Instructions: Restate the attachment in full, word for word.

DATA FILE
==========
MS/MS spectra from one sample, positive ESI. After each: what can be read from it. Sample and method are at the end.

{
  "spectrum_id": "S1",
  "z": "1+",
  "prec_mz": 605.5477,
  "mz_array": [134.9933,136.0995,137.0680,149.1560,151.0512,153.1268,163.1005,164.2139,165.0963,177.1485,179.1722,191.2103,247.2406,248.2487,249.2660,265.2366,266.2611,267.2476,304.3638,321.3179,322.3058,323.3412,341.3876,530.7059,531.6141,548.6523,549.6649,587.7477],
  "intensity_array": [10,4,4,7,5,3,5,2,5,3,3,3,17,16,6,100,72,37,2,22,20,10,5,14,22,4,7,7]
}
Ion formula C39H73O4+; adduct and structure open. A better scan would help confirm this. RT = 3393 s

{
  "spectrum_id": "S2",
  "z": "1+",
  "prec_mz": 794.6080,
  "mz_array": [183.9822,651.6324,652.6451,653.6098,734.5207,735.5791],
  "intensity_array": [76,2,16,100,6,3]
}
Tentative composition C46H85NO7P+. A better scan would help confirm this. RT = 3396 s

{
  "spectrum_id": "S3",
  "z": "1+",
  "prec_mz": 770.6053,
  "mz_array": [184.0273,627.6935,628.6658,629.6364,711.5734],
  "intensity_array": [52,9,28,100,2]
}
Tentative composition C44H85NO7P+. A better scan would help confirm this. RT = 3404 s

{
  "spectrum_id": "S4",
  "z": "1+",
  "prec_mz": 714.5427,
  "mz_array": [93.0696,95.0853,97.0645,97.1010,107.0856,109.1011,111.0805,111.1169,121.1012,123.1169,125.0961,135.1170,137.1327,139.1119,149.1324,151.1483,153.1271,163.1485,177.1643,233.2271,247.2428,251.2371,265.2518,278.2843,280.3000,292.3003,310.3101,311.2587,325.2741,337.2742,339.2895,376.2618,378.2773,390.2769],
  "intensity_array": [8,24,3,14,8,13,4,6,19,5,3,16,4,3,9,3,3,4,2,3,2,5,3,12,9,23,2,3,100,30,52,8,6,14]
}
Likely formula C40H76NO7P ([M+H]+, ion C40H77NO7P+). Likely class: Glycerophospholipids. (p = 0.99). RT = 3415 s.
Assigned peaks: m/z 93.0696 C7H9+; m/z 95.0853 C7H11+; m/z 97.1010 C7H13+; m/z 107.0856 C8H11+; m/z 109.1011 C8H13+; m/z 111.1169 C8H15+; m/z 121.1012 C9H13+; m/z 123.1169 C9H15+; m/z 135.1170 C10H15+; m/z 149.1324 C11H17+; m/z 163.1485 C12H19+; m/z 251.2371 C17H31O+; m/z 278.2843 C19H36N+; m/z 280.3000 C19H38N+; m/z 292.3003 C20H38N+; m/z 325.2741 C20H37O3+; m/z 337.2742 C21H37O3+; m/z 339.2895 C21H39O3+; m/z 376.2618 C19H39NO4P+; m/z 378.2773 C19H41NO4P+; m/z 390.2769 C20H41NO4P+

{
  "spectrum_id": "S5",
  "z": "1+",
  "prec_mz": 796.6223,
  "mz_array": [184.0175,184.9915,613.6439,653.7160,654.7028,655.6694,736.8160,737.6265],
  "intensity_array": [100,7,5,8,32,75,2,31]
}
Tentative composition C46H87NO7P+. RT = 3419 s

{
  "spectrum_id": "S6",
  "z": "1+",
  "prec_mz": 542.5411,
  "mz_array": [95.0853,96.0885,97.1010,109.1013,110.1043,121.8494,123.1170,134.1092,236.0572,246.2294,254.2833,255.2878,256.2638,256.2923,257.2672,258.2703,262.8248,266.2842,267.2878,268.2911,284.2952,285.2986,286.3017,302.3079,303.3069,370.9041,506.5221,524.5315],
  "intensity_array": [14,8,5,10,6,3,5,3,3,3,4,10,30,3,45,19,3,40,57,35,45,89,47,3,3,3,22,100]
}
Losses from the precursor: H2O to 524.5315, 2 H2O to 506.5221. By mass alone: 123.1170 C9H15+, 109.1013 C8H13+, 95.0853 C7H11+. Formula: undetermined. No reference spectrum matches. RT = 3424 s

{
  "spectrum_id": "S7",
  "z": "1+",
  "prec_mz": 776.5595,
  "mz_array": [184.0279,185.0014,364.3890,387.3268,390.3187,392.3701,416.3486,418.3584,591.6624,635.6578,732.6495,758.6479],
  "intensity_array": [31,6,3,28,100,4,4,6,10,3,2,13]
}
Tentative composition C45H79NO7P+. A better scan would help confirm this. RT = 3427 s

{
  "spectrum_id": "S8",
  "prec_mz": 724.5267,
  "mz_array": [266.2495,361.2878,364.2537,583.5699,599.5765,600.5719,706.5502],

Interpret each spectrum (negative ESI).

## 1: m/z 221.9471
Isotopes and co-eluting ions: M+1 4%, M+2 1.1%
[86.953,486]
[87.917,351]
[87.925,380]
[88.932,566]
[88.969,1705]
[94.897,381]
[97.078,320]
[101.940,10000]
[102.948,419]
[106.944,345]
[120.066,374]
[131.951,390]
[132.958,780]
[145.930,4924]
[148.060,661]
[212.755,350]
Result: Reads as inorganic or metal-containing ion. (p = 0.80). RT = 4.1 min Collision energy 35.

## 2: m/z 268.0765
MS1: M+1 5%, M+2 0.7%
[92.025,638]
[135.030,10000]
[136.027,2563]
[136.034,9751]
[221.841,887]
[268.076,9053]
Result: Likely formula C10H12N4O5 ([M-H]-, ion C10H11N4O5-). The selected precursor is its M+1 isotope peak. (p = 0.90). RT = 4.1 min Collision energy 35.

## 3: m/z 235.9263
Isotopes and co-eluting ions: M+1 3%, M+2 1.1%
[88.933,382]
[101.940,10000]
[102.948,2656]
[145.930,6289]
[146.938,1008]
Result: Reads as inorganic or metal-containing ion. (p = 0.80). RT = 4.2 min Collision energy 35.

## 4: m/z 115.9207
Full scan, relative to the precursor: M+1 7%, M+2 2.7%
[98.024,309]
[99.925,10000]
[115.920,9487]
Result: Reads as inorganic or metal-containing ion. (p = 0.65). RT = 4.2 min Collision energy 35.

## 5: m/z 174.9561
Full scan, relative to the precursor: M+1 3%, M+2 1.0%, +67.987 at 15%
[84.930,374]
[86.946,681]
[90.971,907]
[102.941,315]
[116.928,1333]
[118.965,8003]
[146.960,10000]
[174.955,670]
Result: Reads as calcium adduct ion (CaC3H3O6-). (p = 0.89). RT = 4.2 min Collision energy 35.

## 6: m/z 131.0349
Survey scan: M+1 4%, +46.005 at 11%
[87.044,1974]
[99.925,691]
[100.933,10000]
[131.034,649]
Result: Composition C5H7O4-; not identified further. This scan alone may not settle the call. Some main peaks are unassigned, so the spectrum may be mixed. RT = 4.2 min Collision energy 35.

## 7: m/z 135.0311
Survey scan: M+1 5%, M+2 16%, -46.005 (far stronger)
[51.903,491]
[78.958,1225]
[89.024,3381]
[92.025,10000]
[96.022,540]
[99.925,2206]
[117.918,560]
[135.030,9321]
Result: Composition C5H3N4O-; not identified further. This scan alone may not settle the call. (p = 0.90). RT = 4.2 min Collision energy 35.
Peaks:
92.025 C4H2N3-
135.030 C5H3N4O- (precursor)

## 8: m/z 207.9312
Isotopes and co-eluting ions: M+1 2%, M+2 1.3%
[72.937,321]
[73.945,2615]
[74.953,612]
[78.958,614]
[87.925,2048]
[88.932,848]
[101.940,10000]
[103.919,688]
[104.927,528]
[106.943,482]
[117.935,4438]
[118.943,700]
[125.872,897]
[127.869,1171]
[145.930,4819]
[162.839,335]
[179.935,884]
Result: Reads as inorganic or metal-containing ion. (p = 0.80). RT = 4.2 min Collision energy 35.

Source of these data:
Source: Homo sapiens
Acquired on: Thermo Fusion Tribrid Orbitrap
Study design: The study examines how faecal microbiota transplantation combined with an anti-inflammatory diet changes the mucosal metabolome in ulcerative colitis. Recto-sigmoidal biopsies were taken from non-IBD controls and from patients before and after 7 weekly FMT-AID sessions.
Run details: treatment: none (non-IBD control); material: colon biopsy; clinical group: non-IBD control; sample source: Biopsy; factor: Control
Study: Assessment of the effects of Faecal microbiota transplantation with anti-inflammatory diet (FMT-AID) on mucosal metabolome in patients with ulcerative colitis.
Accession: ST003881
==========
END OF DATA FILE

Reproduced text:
MS/MS spectra from one sample, positive ESI. After each: what can be read from it. Sample and method are at the end.

{
  "spectrum_id": "S1",
  "z": "1+",
  "prec_mz": 605.5477,
  "mz_array": [134.9933,136.0995,137.0680,149.1560,151.0512,153.1268,163.1005,164.2139,165.0963,177.1485,179.1722,191.2103,247.2406,248.2487,249.2660,265.2366,266.2611,267.2476,304.3638,321.3179,322.3058,323.3412,341.3876,530.7059,531.6141,548.6523,549.6649,587.7477],
  "intensity_array": [10,4,4,7,5,3,5,2,5,3,3,3,17,16,6,100,72,37,2,22,20,10,5,14,22,4,7,7]
}
Ion formula C39H73O4+; adduct and structure open. A better scan would help confirm this. RT = 3393 s

{
  "spectrum_id": "S2",
  "z": "1+",
  "prec_mz": 794.6080,
  "mz_array": [183.9822,651.6324,652.6451,653.6098,734.5207,735.5791],
  "intensity_array": [76,2,16,100,6,3]
}
Tentative composition C46H85NO7P+. A better scan would help confirm this. RT = 3396 s

{
  "spectrum_id": "S3",
  "z": "1+",
  "prec_mz": 770.6053,
  "mz_array": [184.0273,627.6935,628.6658,629.6364,711.5734],
  "intensity_array": [52,9,28,100,2]
}
Tentative composition C44H85NO7P+. A better scan would help confirm this. RT = 3404 s

{
  "spectrum_id": "S4",
  "z": "1+",
  "prec_mz": 714.5427,
  "mz_array": [93.0696,95.0853,97.0645,97.1010,107.0856,109.1011,111.0805,111.1169,121.1012,123.1169,125.0961,135.1170,137.1327,139.1119,149.1324,151.1483,153.1271,163.1485,177.1643,233.2271,247.2428,251.2371,265.2518,278.2843,280.3000,292.3003,310.3101,311.2587,325.2741,337.2742,339.2895,376.2618,378.2773,390.2769],
  "intensity_array": [8,24,3,14,8,13,4,6,19,5,3,16,4,3,9,3,3,4,2,3,2,5,3,12,9,23,2,3,100,30,52,8,6,14]
}
Likely formula C40H76NO7P ([M+H]+, ion C40H77NO7P+). Likely class: Glycerophospholipids. (p = 0.99). RT = 3415 s.
Assigned peaks: m/z 93.0696 C7H9+; m/z 95.0853 C7H11+; m/z 97.1010 C7H13+; m/z 107.0856 C8H11+; m/z 109.1011 C8H13+; m/z 111.1169 C8H15+; m/z 121.1012 C9H13+; m/z 123.1169 C9H15+; m/z 135.1170 C10H15+; m/z 149.1324 C11H17+; m/z 163.1485 C12H19+; m/z 251.2371 C17H31O+; m/z 278.2843 C19H36N+; m/z 280.3000 C19H38N+; m/z 292.3003 C20H38N+; m/z 325.2741 C20H37O3+; m/z 337.2742 C21H37O3+; m/z 339.2895 C21H39O3+; m/z 376.2618 C19H39NO4P+; m/z 378.2773 C19H41NO4P+; m/z 390.2769 C20H41NO4P+

{
  "spectrum_id": "S5",
  "z": "1+",
  "prec_mz": 796.6223,
  "mz_array": [184.0175,184.9915,613.6439,653.7160,654.7028,655.6694,736.8160,737.6265],
  "intensity_array": [100,7,5,8,32,75,2,31]
}
Tentative composition C46H87NO7P+. RT = 3419 s

{
  "spectrum_id": "S6",
  "z": "1+",
  "prec_mz": 542.5411,
  "mz_array": [95.0853,96.0885,97.1010,109.1013,110.1043,121.8494,123.1170,134.1092,236.0572,246.2294,254.2833,255.2878,256.2638,256.2923,257.2672,258.2703,262.8248,266.2842,267.2878,268.2911,284.2952,285.2986,286.3017,302.3079,303.3069,370.9041,506.5221,524.5315],
  "intensity_array": [14,8,5,10,6,3,5,3,3,3,4,10,30,3,45,19,3,40,57,35,45,89,47,3,3,3,22,100]
}
Losses from the precursor: H2O to 524.5315, 2 H2O to 506.5221. By mass alone: 123.1170 C9H15+, 109.1013 C8H13+, 95.0853 C7H11+. Formula: undetermined. No reference spectrum matches. RT = 3424 s

{
  "spectrum_id": "S7",
  "z": "1+",
  "prec_mz": 776.5595,
  "mz_array": [184.0279,185.0014,364.3890,387.3268,390.3187,392.3701,416.3486,418.3584,591.6624,635.6578,732.6495,758.6479],
  "intensity_array": [31,6,3,28,100,4,4,6,10,3,2,13]
}
Tentative composition C45H79NO7P+. A better scan would help confirm this. RT = 3427 s

{
  "spectrum_id": "S8",
  "prec_mz": 724.5267,
  "mz_array": [266.2495,361.2878,364.2537,583.5699,599.5765,600.5719,706.5502],

Interpret each spectrum (negative ESI).

## 1: m/z 221.9471
Isotopes and co-eluting ions: M+1 4%, M+2 1.1%
[86.953,486]
[87.917,351]
[87.925,380]
[88.932,566]
[88.969,1705]
[94.897,381]
[97.078,320]
[101.940,10000]
[102.948,419]
[106.944,345]
[120.066,374]
[131.951,390]
[132.958,780]
[145.930,4924]
[148.060,661]
[212.755,350]
Result: Reads as inorganic or metal-containing ion. (p = 0.80). RT = 4.1 min Collision energy 35.

## 2: m/z 268.0765
MS1: M+1 5%, M+2 0.7%
[92.025,638]
[135.030,10000]
[136.027,2563]
[136.034,9751]
[221.841,887]
[268.076,9053]
Result: Likely formula C10H12N4O5 ([M-H]-, ion C10H11N4O5-). The selected precursor is its M+1 isotope peak. (p = 0.90). RT = 4.1 min Collision energy 35.

## 3: m/z 235.9263
Isotopes and co-eluting ions: M+1 3%, M+2 1.1%
[88.933,382]
[101.940,10000]
[102.948,2656]
[145.930,6289]
[146.938,1008]
Result: Reads as inorganic or metal-containing ion. (p = 0.80). RT = 4.2 min Collision energy 35.

## 4: m/z 115.9207
Full scan, relative to the precursor: M+1 7%, M+2 2.7%
[98.024,309]
[99.925,10000]
[115.920,9487]
Result: Reads as inorganic or metal-containing ion. (p = 0.65). RT = 4.2 min Collision energy 35.

## 5: m/z 174.9561
Full scan, relative to the precursor: M+1 3%, M+2 1.0%, +67.987 at 15%
[84.930,374]
[86.946,681]
[90.971,907]
[102.941,315]
[116.928,1333]
[118.965,8003]
[146.960,10000]
[174.955,670]
Result: Reads as calcium adduct ion (CaC3H3O6-). (p = 0.89). RT = 4.2 min Collision energy 35.

## 6: m/z 131.0349
Survey scan: M+1 4%, +46.005 at 11%
[87.044,1974]
[99.925,691]
[100.933,10000]
[131.034,649]
Result: Composition C5H7O4-; not identified further. This scan alone may not settle the call. Some main peaks are unassigned, so the spectrum may be mixed. RT = 4.2 min Collision energy 35.

## 7: m/z 135.0311
Survey scan: M+1 5%, M+2 16%, -46.005 (far stronger)
[51.903,491]
[78.958,1225]
[89.024,3381]
[92.025,10000]
[96.022,540]
[99.925,2206]
[117.918,560]
[135.030,9321]
Result: Composition C5H3N4O-; not identified further. This scan alone may not settle the call. (p = 0.90). RT = 4.2 min Collision energy 35.
Peaks:
92.025 C4H2N3-
135.030 C5H3N4O- (precursor)

## 8: m/z 207.9312
Isotopes and co-eluting ions: M+1 2%, M+2 1.3%
[72.937,321]
[73.945,2615]
[74.953,612]
[78.958,614]
[87.925,2048]
[88.932,848]
[101.940,10000]
[103.919,688]
[104.927,528]
[106.943,482]
[117.935,4438]
[118.943,700]
[125.872,897]
[127.869,1171]
[145.930,4819]
[162.839,335]
[179.935,884]
Result: Reads as inorganic or metal-containing ion. (p = 0.80). RT = 4.2 min Collision energy 35.

Source of these data:
Source: Homo sapiens
Acquired on: Thermo Fusion Tribrid Orbitrap
Study design: The study examines how faecal microbiota transplantation combined with an anti-inflammatory diet changes the mucosal metabolome in ulcerative colitis. Recto-sigmoidal biopsies were taken from non-IBD controls and from patients before and after 7 weekly FMT-AID sessions.
Run details: treatment: none (non-IBD control); material: colon biopsy; clinical group: non-IBD control; sample source: Biopsy; factor: Control
Study: Assessment of the effects of Faecal microbiota transplantation with anti-inflammatory diet (FMT-AID) on mucosal metabolome in patients with ulcerative colitis.
Accession: ST003881